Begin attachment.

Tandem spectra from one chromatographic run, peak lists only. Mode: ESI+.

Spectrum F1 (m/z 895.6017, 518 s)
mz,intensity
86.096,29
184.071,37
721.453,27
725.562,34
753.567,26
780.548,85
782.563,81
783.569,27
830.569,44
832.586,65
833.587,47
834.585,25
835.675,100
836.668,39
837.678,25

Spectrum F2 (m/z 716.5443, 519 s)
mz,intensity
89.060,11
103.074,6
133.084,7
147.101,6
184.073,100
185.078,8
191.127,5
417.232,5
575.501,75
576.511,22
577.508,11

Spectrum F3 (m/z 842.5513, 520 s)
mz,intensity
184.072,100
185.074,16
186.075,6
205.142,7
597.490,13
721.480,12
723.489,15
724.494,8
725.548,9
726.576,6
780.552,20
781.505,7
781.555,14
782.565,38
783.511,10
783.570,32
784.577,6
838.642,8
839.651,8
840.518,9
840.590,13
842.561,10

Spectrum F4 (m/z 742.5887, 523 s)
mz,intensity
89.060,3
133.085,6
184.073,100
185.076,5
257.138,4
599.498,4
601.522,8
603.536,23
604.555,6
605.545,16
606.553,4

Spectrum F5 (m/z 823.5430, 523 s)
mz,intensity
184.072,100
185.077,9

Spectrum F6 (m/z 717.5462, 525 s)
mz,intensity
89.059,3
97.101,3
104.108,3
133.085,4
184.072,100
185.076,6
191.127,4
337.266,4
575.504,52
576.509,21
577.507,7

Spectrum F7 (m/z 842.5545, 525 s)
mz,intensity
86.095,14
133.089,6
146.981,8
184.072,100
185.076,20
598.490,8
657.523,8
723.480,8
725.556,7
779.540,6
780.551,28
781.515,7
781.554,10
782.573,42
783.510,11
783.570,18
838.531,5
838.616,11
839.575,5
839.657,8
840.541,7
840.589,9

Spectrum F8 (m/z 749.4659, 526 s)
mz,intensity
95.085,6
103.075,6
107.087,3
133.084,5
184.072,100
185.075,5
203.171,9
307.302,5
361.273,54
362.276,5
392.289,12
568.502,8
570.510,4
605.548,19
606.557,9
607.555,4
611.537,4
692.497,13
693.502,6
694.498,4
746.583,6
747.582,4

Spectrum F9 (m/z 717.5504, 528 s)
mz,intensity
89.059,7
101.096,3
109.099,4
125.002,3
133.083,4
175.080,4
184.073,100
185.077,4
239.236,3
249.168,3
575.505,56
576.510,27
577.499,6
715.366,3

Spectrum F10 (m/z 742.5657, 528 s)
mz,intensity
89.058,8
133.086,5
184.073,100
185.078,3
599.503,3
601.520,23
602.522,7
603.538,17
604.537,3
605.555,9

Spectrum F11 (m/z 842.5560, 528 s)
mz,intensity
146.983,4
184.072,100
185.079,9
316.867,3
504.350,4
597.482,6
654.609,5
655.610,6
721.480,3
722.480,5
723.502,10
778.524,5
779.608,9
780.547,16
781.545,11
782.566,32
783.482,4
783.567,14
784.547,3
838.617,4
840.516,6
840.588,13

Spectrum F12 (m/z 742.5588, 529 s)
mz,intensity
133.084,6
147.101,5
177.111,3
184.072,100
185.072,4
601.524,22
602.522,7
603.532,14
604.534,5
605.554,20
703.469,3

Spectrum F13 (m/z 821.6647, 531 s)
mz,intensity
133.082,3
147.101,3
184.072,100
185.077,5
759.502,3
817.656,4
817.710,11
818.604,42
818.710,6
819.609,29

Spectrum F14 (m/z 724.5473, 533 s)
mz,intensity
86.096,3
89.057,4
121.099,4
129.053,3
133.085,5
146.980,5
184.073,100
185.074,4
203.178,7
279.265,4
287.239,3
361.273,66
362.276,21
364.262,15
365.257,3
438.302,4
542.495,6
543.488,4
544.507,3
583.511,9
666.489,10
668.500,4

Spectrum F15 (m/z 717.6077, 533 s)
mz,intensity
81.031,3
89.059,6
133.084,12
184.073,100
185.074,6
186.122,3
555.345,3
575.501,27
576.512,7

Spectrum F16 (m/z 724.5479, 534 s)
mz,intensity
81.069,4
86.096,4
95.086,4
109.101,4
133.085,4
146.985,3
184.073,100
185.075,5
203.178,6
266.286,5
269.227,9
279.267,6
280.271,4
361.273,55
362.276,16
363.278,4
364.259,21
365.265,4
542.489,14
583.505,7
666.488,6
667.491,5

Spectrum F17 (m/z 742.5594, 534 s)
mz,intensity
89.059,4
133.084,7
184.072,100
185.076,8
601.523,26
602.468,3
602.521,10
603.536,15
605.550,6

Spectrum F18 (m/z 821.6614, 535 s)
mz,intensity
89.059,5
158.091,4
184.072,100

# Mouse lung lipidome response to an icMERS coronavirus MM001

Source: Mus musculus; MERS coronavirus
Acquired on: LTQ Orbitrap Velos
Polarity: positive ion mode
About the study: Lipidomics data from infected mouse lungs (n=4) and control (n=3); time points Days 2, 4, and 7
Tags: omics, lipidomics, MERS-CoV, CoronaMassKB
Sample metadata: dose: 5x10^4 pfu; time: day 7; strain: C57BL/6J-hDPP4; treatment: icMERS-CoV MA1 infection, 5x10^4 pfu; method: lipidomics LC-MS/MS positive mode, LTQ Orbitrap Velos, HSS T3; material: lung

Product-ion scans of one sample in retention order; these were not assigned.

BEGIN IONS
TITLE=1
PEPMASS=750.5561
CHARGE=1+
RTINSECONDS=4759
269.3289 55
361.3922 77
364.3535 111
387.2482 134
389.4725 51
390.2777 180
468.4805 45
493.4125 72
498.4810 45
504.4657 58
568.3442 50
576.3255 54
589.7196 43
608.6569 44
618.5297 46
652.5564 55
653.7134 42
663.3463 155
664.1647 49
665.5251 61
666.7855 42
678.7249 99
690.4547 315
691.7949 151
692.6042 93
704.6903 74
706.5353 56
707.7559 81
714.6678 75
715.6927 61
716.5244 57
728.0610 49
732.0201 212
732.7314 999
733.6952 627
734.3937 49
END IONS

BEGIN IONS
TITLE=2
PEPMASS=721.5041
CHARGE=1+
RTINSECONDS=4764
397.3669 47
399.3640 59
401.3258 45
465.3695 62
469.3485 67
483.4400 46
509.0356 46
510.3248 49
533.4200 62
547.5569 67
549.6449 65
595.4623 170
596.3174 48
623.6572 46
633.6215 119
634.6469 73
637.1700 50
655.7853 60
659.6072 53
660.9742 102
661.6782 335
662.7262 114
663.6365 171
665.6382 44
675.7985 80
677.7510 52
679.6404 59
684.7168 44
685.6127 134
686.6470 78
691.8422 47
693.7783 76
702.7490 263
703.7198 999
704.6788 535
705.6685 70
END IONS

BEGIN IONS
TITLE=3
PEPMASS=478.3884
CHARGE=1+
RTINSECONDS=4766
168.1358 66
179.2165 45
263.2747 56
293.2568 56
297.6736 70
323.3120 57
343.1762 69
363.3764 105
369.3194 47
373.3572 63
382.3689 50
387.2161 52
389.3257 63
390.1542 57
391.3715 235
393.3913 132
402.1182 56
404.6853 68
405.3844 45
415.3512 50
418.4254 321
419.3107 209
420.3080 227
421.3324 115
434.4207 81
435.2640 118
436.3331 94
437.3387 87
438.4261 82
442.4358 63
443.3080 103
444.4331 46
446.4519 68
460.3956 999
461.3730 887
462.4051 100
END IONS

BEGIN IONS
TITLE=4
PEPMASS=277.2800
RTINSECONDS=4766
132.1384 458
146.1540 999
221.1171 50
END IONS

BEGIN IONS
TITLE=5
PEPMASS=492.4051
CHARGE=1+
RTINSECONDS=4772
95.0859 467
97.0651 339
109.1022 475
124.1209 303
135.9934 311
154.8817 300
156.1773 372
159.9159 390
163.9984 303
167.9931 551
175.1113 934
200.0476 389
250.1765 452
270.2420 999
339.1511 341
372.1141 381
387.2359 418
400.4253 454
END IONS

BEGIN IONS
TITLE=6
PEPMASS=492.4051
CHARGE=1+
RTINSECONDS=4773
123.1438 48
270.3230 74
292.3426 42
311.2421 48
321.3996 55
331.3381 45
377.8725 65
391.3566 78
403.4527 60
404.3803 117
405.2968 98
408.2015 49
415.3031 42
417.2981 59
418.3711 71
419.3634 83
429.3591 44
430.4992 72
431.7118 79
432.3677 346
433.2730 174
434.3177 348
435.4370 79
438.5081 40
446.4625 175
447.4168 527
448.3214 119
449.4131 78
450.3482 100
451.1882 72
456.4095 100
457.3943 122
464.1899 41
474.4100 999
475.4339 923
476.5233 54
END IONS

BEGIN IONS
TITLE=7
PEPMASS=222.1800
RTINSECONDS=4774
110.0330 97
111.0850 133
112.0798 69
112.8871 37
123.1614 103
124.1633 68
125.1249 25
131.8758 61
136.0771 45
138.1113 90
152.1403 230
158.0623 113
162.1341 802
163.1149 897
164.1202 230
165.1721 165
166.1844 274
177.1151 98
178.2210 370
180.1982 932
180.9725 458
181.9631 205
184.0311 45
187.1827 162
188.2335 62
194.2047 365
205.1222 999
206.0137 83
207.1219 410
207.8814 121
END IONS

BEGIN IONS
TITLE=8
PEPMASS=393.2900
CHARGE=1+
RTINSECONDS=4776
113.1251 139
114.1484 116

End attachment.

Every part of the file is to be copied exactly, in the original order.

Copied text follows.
Tandem spectra from one chromatographic run, peak lists only. Mode: ESI+.

Spectrum F1 (m/z 895.6017, 518 s)
mz,intensity
86.096,29
184.071,37
721.453,27
725.562,34
753.567,26
780.548,85
782.563,81
783.569,27
830.569,44
832.586,65
833.587,47
834.585,25
835.675,100
836.668,39
837.678,25

Spectrum F2 (m/z 716.5443, 519 s)
mz,intensity
89.060,11
103.074,6
133.084,7
147.101,6
184.073,100
185.078,8
191.127,5
417.232,5
575.501,75
576.511,22
577.508,11

Spectrum F3 (m/z 842.5513, 520 s)
mz,intensity
184.072,100
185.074,16
186.075,6
205.142,7
597.490,13
721.480,12
723.489,15
724.494,8
725.548,9
726.576,6
780.552,20
781.505,7
781.555,14
782.565,38
783.511,10
783.570,32
784.577,6
838.642,8
839.651,8
840.518,9
840.590,13
842.561,10

Spectrum F4 (m/z 742.5887, 523 s)
mz,intensity
89.060,3
133.085,6
184.073,100
185.076,5
257.138,4
599.498,4
601.522,8
603.536,23
604.555,6
605.545,16
606.553,4

Spectrum F5 (m/z 823.5430, 523 s)
mz,intensity
184.072,100
185.077,9

Spectrum F6 (m/z 717.5462, 525 s)
mz,intensity
89.059,3
97.101,3
104.108,3
133.085,4
184.072,100
185.076,6
191.127,4
337.266,4
575.504,52
576.509,21
577.507,7

Spectrum F7 (m/z 842.5545, 525 s)
mz,intensity
86.095,14
133.089,6
146.981,8
184.072,100
185.076,20
598.490,8
657.523,8
723.480,8
725.556,7
779.540,6
780.551,28
781.515,7
781.554,10
782.573,42
783.510,11
783.570,18
838.531,5
838.616,11
839.575,5
839.657,8
840.541,7
840.589,9

Spectrum F8 (m/z 749.4659, 526 s)
mz,intensity
95.085,6
103.075,6
107.087,3
133.084,5
184.072,100
185.075,5
203.171,9
307.302,5
361.273,54
362.276,5
392.289,12
568.502,8
570.510,4
605.548,19
606.557,9
607.555,4
611.537,4
692.497,13
693.502,6
694.498,4
746.583,6
747.582,4

Spectrum F9 (m/z 717.5504, 528 s)
mz,intensity
89.059,7
101.096,3
109.099,4
125.002,3
133.083,4
175.080,4
184.073,100
185.077,4
239.236,3
249.168,3
575.505,56
576.510,27
577.499,6
715.366,3

Spectrum F10 (m/z 742.5657, 528 s)
mz,intensity
89.058,8
133.086,5
184.073,100
185.078,3
599.503,3
601.520,23
602.522,7
603.538,17
604.537,3
605.555,9

Spectrum F11 (m/z 842.5560, 528 s)
mz,intensity
146.983,4
184.072,100
185.079,9
316.867,3
504.350,4
597.482,6
654.609,5
655.610,6
721.480,3
722.480,5
723.502,10
778.524,5
779.608,9
780.547,16
781.545,11
782.566,32
783.482,4
783.567,14
784.547,3
838.617,4
840.516,6
840.588,13

Spectrum F12 (m/z 742.5588, 529 s)
mz,intensity
133.084,6
147.101,5
177.111,3
184.072,100
185.072,4
601.524,22
602.522,7
603.532,14
604.534,5
605.554,20
703.469,3

Spectrum F13 (m/z 821.6647, 531 s)
mz,intensity
133.082,3
147.101,3
184.072,100
185.077,5
759.502,3
817.656,4
817.710,11
818.604,42
818.710,6
819.609,29

Spectrum F14 (m/z 724.5473, 533 s)
mz,intensity
86.096,3
89.057,4
121.099,4
129.053,3
133.085,5
146.980,5
184.073,100
185.074,4
203.178,7
279.265,4
287.239,3
361.273,66
362.276,21
364.262,15
365.257,3
438.302,4
542.495,6
543.488,4
544.507,3
583.511,9
666.489,10
668.500,4

Spectrum F15 (m/z 717.6077, 533 s)
mz,intensity
81.031,3
89.059,6
133.084,12
184.073,100
185.074,6
186.122,3
555.345,3
575.501,27
576.512,7

Spectrum F16 (m/z 724.5479, 534 s)
mz,intensity
81.069,4
86.096,4
95.086,4
109.101,4
133.085,4
146.985,3
184.073,100
185.075,5
203.178,6
266.286,5
269.227,9
279.267,6
280.271,4
361.273,55
362.276,16
363.278,4
364.259,21
365.265,4
542.489,14
583.505,7
666.488,6
667.491,5

Spectrum F17 (m/z 742.5594, 534 s)
mz,intensity
89.059,4
133.084,7
184.072,100
185.076,8
601.523,26
602.468,3
602.521,10
603.536,15
605.550,6

Spectrum F18 (m/z 821.6614, 535 s)
mz,intensity
89.059,5
158.091,4
184.072,100

# Mouse lung lipidome response to an icMERS coronavirus MM001

Source: Mus musculus; MERS coronavirus
Acquired on: LTQ Orbitrap Velos
Polarity: positive ion mode
About the study: Lipidomics data from infected mouse lungs (n=4) and control (n=3); time points Days 2, 4, and 7
Tags: omics, lipidomics, MERS-CoV, CoronaMassKB
Sample metadata: dose: 5x10^4 pfu; time: day 7; strain: C57BL/6J-hDPP4; treatment: icMERS-CoV MA1 infection, 5x10^4 pfu; method: lipidomics LC-MS/MS positive mode, LTQ Orbitrap Velos, HSS T3; material: lung

Product-ion scans of one sample in retention order; these were not assigned.

BEGIN IONS
TITLE=1
PEPMASS=750.5561
CHARGE=1+
RTINSECONDS=4759
269.3289 55
361.3922 77
364.3535 111
387.2482 134
389.4725 51
390.2777 180
468.4805 45
493.4125 72
498.4810 45
504.4657 58
568.3442 50
576.3255 54
589.7196 43
608.6569 44
618.5297 46
652.5564 55
653.7134 42
663.3463 155
664.1647 49
665.5251 61
666.7855 42
678.7249 99
690.4547 315
691.7949 151
692.6042 93
704.6903 74
706.5353 56
707.7559 81
714.6678 75
715.6927 61
716.5244 57
728.0610 49
732.0201 212
732.7314 999
733.6952 627
734.3937 49
END IONS

BEGIN IONS
TITLE=2
PEPMASS=721.5041
CHARGE=1+
RTINSECONDS=4764
397.3669 47
399.3640 59
401.3258 45
465.3695 62
469.3485 67
483.4400 46
509.0356 46
510.3248 49
533.4200 62
547.5569 67
549.6449 65
595.4623 170
596.3174 48
623.6572 46
633.6215 119
634.6469 73
637.1700 50
655.7853 60
659.6072 53
660.9742 102
661.6782 335
662.7262 114
663.6365 171
665.6382 44
675.7985 80
677.7510 52
679.6404 59
684.7168 44
685.6127 134
686.6470 78
691.8422 47
693.7783 76
702.7490 263
703.7198 999
704.6788 535
705.6685 70
END IONS

BEGIN IONS
TITLE=3
PEPMASS=478.3884
CHARGE=1+
RTINSECONDS=4766
168.1358 66
179.2165 45
263.2747 56
293.2568 56
297.6736 70
323.3120 57
343.1762 69
363.3764 105
369.3194 47
373.3572 63
382.3689 50
387.2161 52
389.3257 63
390.1542 57
391.3715 235
393.3913 132
402.1182 56
404.6853 68
405.3844 45
415.3512 50
418.4254 321
419.3107 209
420.3080 227
421.3324 115
434.4207 81
435.2640 118
436.3331 94
437.3387 87
438.4261 82
442.4358 63
443.3080 103
444.4331 46
446.4519 68
460.3956 999
461.3730 887
462.4051 100
END IONS

BEGIN IONS
TITLE=4
PEPMASS=277.2800
RTINSECONDS=4766
132.1384 458
146.1540 999
221.1171 50
END IONS

BEGIN IONS
TITLE=5
PEPMASS=492.4051
CHARGE=1+
RTINSECONDS=4772
95.0859 467
97.0651 339
109.1022 475
124.1209 303
135.9934 311
154.8817 300
156.1773 372
159.9159 390
163.9984 303
167.9931 551
175.1113 934
200.0476 389
250.1765 452
270.2420 999
339.1511 341
372.1141 381
387.2359 418
400.4253 454
END IONS

BEGIN IONS
TITLE=6
PEPMASS=492.4051
CHARGE=1+
RTINSECONDS=4773
123.1438 48
270.3230 74
292.3426 42
311.2421 48
321.3996 55
331.3381 45
377.8725 65
391.3566 78
403.4527 60
404.3803 117
405.2968 98
408.2015 49
415.3031 42
417.2981 59
418.3711 71
419.3634 83
429.3591 44
430.4992 72
431.7118 79
432.3677 346
433.2730 174
434.3177 348
435.4370 79
438.5081 40
446.4625 175
447.4168 527
448.3214 119
449.4131 78
450.3482 100
451.1882 72
456.4095 100
457.3943 122
464.1899 41
474.4100 999
475.4339 923
476.5233 54
END IONS

BEGIN IONS
TITLE=7
PEPMASS=222.1800
RTINSECONDS=4774
110.0330 97
111.0850 133
112.0798 69
112.8871 37
123.1614 103
124.1633 68
125.1249 25
131.8758 61
136.0771 45
138.1113 90
152.1403 230
158.0623 113
162.1341 802
163.1149 897
164.1202 230
165.1721 165
166.1844 274
177.1151 98
178.2210 370
180.1982 932
180.9725 458
181.9631 205
184.0311 45
187.1827 162
188.2335 62
194.2047 365
205.1222 999
206.0137 83
207.1219 410
207.8814 121
END IONS

BEGIN IONS
TITLE=8
PEPMASS=393.2900
CHARGE=1+
RTINSECONDS=4776
113.1251 139
114.1484 116